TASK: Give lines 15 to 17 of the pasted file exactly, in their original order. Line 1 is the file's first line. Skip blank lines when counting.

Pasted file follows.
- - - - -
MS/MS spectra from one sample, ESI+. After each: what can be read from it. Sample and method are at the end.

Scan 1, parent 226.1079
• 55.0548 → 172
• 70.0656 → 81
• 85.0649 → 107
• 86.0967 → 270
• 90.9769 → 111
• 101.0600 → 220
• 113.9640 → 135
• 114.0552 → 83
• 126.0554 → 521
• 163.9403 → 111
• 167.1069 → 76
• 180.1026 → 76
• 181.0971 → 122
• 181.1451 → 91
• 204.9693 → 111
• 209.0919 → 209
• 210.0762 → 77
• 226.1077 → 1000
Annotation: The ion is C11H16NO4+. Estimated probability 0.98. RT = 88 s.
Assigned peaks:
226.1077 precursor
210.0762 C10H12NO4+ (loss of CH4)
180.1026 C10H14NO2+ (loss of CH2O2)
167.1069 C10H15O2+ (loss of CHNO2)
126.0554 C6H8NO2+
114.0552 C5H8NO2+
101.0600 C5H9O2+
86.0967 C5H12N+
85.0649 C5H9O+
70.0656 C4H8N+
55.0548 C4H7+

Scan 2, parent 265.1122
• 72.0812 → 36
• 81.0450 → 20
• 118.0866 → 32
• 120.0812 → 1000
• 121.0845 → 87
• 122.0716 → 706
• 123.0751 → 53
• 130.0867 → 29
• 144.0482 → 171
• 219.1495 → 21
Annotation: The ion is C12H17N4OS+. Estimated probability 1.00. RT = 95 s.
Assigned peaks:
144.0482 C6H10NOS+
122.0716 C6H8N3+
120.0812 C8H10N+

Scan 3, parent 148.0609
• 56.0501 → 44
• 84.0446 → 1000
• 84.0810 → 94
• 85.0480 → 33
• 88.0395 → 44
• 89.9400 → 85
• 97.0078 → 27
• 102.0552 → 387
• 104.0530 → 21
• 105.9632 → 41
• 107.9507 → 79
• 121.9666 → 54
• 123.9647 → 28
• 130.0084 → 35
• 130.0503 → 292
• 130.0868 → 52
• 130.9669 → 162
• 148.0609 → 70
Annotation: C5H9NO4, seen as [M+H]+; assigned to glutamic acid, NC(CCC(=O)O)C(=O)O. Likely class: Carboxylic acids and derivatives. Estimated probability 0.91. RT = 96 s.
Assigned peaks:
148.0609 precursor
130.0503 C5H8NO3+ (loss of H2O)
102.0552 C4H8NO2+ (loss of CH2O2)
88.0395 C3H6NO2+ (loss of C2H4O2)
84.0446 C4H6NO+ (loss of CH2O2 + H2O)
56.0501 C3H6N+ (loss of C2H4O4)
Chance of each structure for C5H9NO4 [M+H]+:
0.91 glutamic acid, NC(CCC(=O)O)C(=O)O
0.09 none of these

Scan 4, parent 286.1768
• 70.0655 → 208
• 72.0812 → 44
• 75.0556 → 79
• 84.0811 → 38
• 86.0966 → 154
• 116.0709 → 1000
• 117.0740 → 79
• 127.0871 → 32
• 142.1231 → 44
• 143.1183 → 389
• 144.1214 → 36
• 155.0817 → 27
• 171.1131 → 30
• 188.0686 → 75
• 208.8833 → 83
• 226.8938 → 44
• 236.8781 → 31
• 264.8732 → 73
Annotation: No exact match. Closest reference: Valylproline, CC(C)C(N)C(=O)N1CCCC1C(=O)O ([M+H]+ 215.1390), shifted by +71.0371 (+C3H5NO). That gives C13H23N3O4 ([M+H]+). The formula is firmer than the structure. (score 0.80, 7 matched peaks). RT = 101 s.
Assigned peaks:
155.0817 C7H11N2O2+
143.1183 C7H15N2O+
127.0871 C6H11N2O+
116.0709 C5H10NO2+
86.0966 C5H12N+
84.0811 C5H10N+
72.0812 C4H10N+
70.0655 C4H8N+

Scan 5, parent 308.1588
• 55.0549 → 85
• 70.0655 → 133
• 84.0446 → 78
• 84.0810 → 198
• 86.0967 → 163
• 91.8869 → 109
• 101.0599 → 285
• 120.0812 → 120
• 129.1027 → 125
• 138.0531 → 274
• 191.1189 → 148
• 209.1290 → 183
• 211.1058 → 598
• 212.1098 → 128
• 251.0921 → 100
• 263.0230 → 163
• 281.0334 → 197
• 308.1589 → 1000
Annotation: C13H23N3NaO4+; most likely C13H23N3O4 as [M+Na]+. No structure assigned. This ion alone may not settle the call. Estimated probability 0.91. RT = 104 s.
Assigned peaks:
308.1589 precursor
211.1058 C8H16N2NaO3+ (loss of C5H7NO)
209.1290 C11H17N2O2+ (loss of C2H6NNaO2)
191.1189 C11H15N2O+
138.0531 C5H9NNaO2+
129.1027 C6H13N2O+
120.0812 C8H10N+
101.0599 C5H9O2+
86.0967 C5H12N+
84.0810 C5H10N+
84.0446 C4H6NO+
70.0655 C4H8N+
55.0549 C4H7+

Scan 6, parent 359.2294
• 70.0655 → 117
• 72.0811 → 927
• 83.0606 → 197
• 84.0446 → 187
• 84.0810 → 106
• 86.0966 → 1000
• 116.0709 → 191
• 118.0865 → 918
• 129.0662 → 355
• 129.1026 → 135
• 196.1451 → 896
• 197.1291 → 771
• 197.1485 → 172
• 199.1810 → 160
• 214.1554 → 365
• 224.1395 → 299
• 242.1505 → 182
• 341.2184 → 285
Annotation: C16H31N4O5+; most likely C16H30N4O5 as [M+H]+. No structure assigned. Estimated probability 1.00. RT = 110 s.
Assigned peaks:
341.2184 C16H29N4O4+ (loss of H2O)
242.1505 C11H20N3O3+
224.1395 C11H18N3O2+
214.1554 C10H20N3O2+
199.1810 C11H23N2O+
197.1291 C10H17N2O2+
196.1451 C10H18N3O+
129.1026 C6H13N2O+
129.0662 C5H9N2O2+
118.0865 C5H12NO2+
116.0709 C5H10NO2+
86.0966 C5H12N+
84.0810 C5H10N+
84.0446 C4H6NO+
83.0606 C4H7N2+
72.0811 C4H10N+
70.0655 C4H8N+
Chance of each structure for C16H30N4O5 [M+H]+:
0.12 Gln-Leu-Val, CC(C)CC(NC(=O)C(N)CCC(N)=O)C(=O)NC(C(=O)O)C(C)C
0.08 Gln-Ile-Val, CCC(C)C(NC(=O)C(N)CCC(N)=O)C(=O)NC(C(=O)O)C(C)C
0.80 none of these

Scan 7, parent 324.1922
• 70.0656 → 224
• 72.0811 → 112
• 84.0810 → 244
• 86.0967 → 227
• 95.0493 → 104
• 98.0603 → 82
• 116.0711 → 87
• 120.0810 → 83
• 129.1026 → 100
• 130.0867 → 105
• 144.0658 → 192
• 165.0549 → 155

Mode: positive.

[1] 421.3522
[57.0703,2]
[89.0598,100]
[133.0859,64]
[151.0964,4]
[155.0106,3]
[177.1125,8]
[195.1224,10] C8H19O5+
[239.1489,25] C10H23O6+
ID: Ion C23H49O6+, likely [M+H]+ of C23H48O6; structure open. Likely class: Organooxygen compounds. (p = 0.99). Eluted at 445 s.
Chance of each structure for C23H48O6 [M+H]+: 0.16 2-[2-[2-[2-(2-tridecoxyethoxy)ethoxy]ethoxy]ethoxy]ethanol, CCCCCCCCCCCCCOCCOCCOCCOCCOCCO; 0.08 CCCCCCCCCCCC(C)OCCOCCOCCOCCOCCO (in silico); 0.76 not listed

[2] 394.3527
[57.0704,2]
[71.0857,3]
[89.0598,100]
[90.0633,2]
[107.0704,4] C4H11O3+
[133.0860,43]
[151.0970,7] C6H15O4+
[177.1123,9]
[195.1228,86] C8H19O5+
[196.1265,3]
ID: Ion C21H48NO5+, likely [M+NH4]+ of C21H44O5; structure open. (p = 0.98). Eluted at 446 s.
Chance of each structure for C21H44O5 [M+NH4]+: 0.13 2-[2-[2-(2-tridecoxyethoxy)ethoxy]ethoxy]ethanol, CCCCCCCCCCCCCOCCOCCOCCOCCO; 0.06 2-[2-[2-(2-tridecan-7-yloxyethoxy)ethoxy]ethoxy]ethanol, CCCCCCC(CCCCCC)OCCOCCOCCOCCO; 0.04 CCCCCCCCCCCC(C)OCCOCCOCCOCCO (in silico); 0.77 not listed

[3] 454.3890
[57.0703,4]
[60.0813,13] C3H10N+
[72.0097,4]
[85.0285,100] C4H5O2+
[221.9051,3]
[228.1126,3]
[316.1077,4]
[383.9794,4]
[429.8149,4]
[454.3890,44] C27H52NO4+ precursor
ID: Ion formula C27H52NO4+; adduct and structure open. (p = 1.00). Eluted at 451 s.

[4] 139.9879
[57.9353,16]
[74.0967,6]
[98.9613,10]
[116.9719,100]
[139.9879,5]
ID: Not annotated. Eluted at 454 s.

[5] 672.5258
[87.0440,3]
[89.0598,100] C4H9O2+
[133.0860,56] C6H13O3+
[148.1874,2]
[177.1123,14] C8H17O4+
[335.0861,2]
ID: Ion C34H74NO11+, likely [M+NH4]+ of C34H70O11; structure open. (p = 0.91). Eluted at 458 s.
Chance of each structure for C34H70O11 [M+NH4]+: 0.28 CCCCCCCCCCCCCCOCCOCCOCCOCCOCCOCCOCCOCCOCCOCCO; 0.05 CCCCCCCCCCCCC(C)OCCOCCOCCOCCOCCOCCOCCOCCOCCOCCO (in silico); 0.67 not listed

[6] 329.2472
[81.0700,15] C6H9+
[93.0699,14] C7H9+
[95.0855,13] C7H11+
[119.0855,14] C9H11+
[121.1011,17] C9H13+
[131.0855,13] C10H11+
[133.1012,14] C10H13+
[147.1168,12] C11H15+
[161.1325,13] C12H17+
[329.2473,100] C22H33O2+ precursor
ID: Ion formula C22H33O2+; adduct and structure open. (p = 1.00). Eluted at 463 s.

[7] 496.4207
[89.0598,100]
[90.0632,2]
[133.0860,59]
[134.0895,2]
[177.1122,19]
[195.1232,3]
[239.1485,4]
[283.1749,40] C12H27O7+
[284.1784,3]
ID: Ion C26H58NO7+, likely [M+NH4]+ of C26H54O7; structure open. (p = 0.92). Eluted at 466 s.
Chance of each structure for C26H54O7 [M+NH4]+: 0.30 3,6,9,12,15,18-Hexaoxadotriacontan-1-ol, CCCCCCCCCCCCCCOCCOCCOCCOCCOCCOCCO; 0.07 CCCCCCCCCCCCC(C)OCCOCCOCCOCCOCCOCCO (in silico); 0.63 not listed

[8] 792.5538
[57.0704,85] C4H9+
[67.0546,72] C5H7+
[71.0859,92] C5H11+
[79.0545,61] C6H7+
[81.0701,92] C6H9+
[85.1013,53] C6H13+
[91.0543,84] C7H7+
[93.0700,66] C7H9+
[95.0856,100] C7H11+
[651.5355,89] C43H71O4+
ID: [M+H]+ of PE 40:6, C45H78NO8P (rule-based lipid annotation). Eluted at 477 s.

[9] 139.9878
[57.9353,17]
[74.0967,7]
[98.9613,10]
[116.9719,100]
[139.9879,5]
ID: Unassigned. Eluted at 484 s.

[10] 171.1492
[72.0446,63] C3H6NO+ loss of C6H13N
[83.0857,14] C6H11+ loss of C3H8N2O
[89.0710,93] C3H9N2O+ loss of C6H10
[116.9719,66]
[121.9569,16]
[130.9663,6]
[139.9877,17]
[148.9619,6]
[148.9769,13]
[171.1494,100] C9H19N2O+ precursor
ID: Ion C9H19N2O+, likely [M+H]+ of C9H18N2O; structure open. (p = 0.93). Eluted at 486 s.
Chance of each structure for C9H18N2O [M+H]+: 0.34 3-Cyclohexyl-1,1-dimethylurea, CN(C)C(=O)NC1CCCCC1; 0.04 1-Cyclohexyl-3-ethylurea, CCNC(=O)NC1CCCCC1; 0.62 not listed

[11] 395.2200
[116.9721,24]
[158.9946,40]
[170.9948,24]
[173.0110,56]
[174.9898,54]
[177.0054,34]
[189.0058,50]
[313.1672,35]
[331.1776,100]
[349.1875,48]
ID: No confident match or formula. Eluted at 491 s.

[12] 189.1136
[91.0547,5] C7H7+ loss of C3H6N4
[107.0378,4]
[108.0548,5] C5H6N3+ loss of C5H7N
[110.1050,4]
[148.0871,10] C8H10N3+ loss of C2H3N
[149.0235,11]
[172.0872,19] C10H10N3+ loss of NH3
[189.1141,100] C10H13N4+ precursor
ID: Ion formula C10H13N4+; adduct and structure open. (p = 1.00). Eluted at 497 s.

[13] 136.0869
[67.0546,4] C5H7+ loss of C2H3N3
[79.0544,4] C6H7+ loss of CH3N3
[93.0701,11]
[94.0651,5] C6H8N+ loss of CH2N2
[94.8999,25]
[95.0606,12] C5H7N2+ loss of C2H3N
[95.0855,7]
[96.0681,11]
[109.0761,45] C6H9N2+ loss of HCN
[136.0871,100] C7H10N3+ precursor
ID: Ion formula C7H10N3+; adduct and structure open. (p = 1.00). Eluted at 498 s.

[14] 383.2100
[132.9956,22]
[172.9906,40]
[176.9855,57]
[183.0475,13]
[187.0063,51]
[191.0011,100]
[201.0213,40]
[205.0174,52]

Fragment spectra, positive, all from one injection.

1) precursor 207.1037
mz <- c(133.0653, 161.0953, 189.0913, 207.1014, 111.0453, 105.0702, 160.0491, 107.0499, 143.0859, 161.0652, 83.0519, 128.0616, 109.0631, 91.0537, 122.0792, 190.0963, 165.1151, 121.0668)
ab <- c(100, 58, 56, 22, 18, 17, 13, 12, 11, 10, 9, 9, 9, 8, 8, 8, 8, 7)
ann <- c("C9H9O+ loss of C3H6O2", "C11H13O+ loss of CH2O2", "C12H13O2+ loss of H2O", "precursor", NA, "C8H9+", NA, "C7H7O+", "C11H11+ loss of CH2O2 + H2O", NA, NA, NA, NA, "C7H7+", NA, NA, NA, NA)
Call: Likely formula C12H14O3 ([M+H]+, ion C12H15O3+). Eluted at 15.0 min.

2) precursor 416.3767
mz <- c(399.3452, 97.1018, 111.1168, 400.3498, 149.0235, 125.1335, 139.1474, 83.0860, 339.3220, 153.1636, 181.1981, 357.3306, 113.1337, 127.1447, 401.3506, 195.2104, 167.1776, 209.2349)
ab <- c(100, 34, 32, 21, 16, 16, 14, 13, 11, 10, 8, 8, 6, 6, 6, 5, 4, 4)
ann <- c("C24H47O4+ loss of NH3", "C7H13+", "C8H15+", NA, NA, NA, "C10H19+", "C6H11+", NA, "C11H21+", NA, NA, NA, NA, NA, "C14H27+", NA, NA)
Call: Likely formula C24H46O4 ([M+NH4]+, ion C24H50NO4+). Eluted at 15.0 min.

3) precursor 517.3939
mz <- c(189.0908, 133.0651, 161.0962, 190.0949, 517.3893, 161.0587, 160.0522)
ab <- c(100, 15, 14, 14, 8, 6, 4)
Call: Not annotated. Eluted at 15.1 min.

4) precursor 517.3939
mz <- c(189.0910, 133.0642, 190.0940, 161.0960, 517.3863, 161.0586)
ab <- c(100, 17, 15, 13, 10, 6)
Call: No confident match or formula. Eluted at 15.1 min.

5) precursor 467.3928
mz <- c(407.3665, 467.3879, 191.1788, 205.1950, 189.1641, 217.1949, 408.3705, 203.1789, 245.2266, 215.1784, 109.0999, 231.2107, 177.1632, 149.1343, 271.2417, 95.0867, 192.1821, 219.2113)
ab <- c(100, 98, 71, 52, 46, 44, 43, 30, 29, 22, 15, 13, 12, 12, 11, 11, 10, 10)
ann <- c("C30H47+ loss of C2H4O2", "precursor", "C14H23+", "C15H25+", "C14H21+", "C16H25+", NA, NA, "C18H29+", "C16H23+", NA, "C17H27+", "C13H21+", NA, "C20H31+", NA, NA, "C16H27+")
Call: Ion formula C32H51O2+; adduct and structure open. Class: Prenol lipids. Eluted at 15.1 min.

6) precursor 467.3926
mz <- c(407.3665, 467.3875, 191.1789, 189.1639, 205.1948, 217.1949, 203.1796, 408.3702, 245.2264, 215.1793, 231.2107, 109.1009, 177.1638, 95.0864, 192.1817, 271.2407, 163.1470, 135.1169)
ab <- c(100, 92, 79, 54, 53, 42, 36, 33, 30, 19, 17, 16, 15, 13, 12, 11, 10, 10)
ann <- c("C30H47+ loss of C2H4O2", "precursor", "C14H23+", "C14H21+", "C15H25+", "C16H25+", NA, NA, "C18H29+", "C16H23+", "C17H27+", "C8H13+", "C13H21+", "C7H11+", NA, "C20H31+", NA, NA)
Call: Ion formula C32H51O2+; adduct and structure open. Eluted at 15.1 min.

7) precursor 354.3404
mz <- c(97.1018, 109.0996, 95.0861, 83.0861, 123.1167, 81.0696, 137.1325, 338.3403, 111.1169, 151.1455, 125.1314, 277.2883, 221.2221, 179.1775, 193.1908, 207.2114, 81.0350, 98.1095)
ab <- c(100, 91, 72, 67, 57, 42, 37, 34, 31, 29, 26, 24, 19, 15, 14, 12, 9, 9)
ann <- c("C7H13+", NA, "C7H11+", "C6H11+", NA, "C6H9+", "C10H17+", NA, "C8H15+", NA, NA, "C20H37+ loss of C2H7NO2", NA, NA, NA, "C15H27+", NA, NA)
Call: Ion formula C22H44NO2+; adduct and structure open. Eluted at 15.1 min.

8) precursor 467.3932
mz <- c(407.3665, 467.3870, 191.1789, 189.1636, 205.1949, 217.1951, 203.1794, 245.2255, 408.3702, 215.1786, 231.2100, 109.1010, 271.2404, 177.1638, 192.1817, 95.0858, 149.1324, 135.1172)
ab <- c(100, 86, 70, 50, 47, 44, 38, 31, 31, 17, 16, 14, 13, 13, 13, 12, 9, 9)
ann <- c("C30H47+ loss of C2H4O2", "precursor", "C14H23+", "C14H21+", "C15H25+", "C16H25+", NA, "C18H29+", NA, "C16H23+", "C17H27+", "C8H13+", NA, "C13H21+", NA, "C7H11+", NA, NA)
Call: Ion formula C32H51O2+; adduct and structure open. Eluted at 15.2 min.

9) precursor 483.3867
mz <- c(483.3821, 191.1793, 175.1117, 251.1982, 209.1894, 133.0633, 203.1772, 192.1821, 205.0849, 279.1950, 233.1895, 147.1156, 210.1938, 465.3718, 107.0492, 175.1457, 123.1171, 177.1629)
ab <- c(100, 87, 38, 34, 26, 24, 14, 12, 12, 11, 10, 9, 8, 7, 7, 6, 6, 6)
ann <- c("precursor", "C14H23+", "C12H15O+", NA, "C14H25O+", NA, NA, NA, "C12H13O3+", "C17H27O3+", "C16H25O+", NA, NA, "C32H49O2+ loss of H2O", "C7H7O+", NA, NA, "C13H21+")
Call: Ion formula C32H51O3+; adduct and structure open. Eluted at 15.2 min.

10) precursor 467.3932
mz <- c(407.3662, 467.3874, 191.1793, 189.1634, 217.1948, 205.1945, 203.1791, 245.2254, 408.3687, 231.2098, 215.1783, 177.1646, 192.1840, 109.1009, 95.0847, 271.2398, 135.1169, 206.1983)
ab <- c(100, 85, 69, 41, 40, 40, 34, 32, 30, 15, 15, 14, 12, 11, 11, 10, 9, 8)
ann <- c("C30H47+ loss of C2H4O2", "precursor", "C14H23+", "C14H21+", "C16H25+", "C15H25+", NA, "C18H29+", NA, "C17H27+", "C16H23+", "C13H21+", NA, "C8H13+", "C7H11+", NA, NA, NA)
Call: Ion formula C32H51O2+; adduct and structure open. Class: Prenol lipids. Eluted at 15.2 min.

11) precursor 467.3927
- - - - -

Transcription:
• 181.0971 → 122
• 181.1451 → 91
• 204.9693 → 111